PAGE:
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  • Writer's pictureBryan Norcross

Cindy is weakening as Saharan dust pushes over the tropical Atlantic

Tropical Storm Cindy is barely hanging on. Its circulation center is well-displaced from the thunderstorm as strong upper-level rip at the system. By tomorrow, Cindy’s current lifespan as a tropical system is expected to come to an end.



The remnants might survive sufficiently intact, however, such that they can regenerate as the system moves north in the general direction of Bermuda.


Exactly when and in what form that regeneration might occur is an open question. Some computer forecasts indicate that the system will only briefly lose its circulation before developing back into a healthy tropical storm in the general vicinity of Bermuda. Other computer projections show it regenerating farther north, perhaps into a so-called subtropical storm – a hybrid of a tropical system and a storm like a nor’easter.



In either case, the regenerated storm would be called Cindy if an identifiable circulation survives the interim period before it restarts.


June across the tropical Atlantic has seen less Saharan dust than in any recent year. The lack of dust has contributed to a more conducive atmospheric environment for tropical systems to develop, and it’s also allowed stronger sunlight to heat the ocean water. Typical dust cover blanketing the tropics acts as a partial shield that absorbs some of the sun’s energy.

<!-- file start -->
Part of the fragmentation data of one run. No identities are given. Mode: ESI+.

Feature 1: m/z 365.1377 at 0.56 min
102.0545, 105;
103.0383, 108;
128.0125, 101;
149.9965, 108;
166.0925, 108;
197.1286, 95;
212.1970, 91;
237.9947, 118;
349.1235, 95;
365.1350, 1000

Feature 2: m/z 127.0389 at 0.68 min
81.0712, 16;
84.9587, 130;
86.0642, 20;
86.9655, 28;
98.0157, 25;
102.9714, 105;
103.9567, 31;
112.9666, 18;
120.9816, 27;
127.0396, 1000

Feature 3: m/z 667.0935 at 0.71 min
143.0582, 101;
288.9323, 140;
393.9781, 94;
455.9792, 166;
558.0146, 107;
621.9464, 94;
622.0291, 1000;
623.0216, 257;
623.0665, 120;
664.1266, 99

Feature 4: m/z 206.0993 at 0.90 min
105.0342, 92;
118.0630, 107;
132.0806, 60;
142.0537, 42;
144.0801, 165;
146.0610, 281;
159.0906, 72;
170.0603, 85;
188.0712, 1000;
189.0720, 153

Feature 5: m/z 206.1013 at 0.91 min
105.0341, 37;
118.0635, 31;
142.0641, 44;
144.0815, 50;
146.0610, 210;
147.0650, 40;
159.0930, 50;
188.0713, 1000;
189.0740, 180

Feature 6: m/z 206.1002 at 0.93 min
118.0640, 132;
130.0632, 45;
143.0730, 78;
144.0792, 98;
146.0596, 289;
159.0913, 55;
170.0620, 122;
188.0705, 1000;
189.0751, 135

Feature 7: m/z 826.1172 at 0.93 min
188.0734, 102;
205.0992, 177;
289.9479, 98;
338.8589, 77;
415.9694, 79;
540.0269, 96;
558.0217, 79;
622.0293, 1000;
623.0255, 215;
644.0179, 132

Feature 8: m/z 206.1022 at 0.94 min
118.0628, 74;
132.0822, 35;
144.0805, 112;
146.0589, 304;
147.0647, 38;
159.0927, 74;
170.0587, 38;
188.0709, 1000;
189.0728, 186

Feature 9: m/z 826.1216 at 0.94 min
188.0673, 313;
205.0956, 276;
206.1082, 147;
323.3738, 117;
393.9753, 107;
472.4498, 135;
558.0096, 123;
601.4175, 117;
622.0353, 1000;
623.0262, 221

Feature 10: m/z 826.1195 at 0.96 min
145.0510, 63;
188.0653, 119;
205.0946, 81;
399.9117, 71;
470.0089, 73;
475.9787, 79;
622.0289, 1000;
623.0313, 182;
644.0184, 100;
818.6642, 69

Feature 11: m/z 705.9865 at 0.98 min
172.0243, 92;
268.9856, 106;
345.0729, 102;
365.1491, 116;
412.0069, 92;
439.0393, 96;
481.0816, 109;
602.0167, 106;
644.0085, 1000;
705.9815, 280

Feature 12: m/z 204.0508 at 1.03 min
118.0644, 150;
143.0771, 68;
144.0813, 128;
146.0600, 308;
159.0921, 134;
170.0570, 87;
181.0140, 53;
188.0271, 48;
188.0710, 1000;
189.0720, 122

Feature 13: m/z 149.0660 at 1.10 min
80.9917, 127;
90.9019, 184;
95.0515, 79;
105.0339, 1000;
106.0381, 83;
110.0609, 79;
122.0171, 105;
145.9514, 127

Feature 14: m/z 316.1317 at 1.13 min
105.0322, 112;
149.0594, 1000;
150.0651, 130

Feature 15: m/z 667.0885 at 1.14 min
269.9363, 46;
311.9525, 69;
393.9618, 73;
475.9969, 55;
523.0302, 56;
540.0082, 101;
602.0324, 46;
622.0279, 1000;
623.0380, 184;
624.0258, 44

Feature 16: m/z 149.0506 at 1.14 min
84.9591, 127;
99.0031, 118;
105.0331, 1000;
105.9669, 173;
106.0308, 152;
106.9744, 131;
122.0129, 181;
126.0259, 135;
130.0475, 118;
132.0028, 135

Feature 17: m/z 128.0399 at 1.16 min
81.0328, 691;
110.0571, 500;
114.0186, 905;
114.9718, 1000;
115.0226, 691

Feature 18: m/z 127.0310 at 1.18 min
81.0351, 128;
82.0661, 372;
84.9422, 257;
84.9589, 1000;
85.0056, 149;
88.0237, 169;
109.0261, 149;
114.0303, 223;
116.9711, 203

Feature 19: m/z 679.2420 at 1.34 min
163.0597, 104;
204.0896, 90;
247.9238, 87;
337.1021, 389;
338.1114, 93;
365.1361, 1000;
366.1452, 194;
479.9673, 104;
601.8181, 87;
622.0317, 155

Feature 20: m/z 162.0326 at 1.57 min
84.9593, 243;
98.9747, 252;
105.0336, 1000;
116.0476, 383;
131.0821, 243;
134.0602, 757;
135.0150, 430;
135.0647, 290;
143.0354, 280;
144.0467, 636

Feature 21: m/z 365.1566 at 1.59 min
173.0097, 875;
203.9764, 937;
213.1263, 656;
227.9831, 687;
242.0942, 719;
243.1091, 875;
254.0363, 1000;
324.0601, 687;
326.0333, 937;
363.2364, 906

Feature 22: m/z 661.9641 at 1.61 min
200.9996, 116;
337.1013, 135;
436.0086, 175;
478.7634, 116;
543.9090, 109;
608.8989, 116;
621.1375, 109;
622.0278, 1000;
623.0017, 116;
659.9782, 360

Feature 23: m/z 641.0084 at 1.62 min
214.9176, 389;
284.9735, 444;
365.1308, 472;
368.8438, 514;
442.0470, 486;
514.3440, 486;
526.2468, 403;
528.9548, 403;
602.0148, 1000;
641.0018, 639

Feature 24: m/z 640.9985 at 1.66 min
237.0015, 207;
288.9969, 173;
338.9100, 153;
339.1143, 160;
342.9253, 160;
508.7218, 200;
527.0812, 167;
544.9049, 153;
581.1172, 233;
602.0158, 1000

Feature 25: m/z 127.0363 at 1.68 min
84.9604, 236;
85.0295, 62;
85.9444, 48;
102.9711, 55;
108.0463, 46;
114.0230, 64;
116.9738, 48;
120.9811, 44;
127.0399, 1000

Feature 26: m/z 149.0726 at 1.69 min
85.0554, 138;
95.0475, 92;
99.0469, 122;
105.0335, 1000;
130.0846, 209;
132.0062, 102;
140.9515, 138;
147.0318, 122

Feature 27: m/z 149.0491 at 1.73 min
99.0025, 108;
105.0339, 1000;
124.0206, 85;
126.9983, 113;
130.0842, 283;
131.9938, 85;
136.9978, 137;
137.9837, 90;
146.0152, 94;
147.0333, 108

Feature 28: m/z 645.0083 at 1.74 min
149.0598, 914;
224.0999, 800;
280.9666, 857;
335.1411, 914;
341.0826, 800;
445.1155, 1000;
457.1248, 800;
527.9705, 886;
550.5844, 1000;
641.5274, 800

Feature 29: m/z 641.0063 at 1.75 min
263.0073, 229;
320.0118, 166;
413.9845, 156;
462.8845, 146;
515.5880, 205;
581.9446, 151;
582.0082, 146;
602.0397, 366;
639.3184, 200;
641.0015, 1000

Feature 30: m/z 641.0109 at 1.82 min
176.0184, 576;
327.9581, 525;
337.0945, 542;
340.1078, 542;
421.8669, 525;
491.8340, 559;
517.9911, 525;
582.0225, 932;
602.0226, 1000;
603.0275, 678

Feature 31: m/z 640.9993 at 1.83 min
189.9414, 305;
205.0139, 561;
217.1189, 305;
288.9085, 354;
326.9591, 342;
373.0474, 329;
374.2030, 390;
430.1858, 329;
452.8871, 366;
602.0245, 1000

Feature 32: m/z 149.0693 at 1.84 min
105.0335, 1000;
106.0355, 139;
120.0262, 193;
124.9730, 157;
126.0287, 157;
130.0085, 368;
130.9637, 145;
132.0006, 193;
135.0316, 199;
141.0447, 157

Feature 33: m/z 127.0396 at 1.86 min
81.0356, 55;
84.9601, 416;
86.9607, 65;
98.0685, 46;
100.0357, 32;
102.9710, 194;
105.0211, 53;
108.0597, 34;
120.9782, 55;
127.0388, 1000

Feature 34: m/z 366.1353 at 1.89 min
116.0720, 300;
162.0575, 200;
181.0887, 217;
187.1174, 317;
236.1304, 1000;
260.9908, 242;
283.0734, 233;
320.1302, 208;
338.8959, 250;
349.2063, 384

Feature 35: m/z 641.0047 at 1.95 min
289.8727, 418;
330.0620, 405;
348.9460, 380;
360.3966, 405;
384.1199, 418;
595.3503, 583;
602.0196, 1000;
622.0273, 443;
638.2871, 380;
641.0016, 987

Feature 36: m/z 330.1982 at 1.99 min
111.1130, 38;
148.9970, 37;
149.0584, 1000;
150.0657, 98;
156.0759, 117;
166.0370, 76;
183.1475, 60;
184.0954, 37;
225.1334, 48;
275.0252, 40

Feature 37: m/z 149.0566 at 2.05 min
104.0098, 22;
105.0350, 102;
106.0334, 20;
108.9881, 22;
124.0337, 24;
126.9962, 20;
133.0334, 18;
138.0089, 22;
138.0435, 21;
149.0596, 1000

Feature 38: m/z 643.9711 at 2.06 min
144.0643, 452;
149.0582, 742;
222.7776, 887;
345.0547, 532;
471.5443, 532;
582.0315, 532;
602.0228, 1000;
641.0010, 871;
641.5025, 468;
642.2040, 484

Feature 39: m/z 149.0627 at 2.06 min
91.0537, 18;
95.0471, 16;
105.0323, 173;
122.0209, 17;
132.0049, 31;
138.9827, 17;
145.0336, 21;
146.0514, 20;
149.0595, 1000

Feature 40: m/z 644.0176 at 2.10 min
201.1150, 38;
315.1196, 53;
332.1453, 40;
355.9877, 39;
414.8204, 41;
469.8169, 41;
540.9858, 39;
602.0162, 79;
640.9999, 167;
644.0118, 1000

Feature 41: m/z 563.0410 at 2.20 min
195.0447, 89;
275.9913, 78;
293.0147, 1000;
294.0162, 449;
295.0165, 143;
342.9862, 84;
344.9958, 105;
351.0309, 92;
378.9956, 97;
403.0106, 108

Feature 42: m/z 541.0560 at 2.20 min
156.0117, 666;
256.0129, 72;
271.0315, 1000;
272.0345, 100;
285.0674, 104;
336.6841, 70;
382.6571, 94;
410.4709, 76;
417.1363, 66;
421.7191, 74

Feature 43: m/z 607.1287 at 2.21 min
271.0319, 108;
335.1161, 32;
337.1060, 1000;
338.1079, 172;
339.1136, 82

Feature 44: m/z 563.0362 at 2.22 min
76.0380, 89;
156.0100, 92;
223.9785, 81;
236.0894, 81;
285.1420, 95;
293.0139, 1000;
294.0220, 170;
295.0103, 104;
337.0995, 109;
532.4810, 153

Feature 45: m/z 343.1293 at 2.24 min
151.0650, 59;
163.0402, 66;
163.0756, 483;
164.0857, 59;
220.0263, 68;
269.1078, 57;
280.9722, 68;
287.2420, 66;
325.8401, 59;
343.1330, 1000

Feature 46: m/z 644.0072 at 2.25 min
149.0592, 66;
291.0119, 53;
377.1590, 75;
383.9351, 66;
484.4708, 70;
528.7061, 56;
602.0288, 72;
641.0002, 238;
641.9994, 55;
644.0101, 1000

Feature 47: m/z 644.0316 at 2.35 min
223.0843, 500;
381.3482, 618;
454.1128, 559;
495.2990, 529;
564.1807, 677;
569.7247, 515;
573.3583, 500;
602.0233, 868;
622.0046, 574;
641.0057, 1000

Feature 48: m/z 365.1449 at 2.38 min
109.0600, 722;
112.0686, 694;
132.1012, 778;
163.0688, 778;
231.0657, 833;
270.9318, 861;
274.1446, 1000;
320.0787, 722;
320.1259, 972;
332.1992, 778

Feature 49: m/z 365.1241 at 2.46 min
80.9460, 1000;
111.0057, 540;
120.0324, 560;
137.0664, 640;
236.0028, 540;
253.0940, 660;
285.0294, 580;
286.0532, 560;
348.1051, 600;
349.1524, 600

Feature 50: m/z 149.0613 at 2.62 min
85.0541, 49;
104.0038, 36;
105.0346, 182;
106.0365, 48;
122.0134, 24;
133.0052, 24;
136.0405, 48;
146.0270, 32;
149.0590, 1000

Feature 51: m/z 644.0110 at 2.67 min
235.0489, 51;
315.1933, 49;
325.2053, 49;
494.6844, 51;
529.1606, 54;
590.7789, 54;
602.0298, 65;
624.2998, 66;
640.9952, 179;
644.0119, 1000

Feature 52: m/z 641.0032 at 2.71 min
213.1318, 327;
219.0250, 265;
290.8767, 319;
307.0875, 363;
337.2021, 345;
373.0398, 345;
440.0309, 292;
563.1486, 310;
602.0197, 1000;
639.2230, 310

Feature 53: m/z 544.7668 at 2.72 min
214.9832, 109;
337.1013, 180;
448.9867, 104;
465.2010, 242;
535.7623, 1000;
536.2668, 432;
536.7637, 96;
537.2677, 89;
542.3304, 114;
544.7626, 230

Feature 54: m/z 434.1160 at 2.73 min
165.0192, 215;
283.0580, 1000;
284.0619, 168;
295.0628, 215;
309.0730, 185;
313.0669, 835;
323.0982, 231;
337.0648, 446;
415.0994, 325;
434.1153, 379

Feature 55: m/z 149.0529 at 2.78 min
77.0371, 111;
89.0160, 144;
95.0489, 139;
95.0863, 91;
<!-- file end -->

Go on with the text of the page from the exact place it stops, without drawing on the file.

A large dust plume is now spreading across the ocean, however, so tropical activity should be suppressed in the Atlantic for a while.


The Pacific phenomenon, El Niño, is still coming on. And the eastern and tropical Atlantic continues to be spectacularly warm – not to mention the other oceans of the world, which collectively are the warmest ever recorded. How all these factors will play out for the balance of the hurricane season is unknowable.


But for now, things appear likely to calm down except for the question mark about a possibly regenerated Cindy heading into the North Atlantic.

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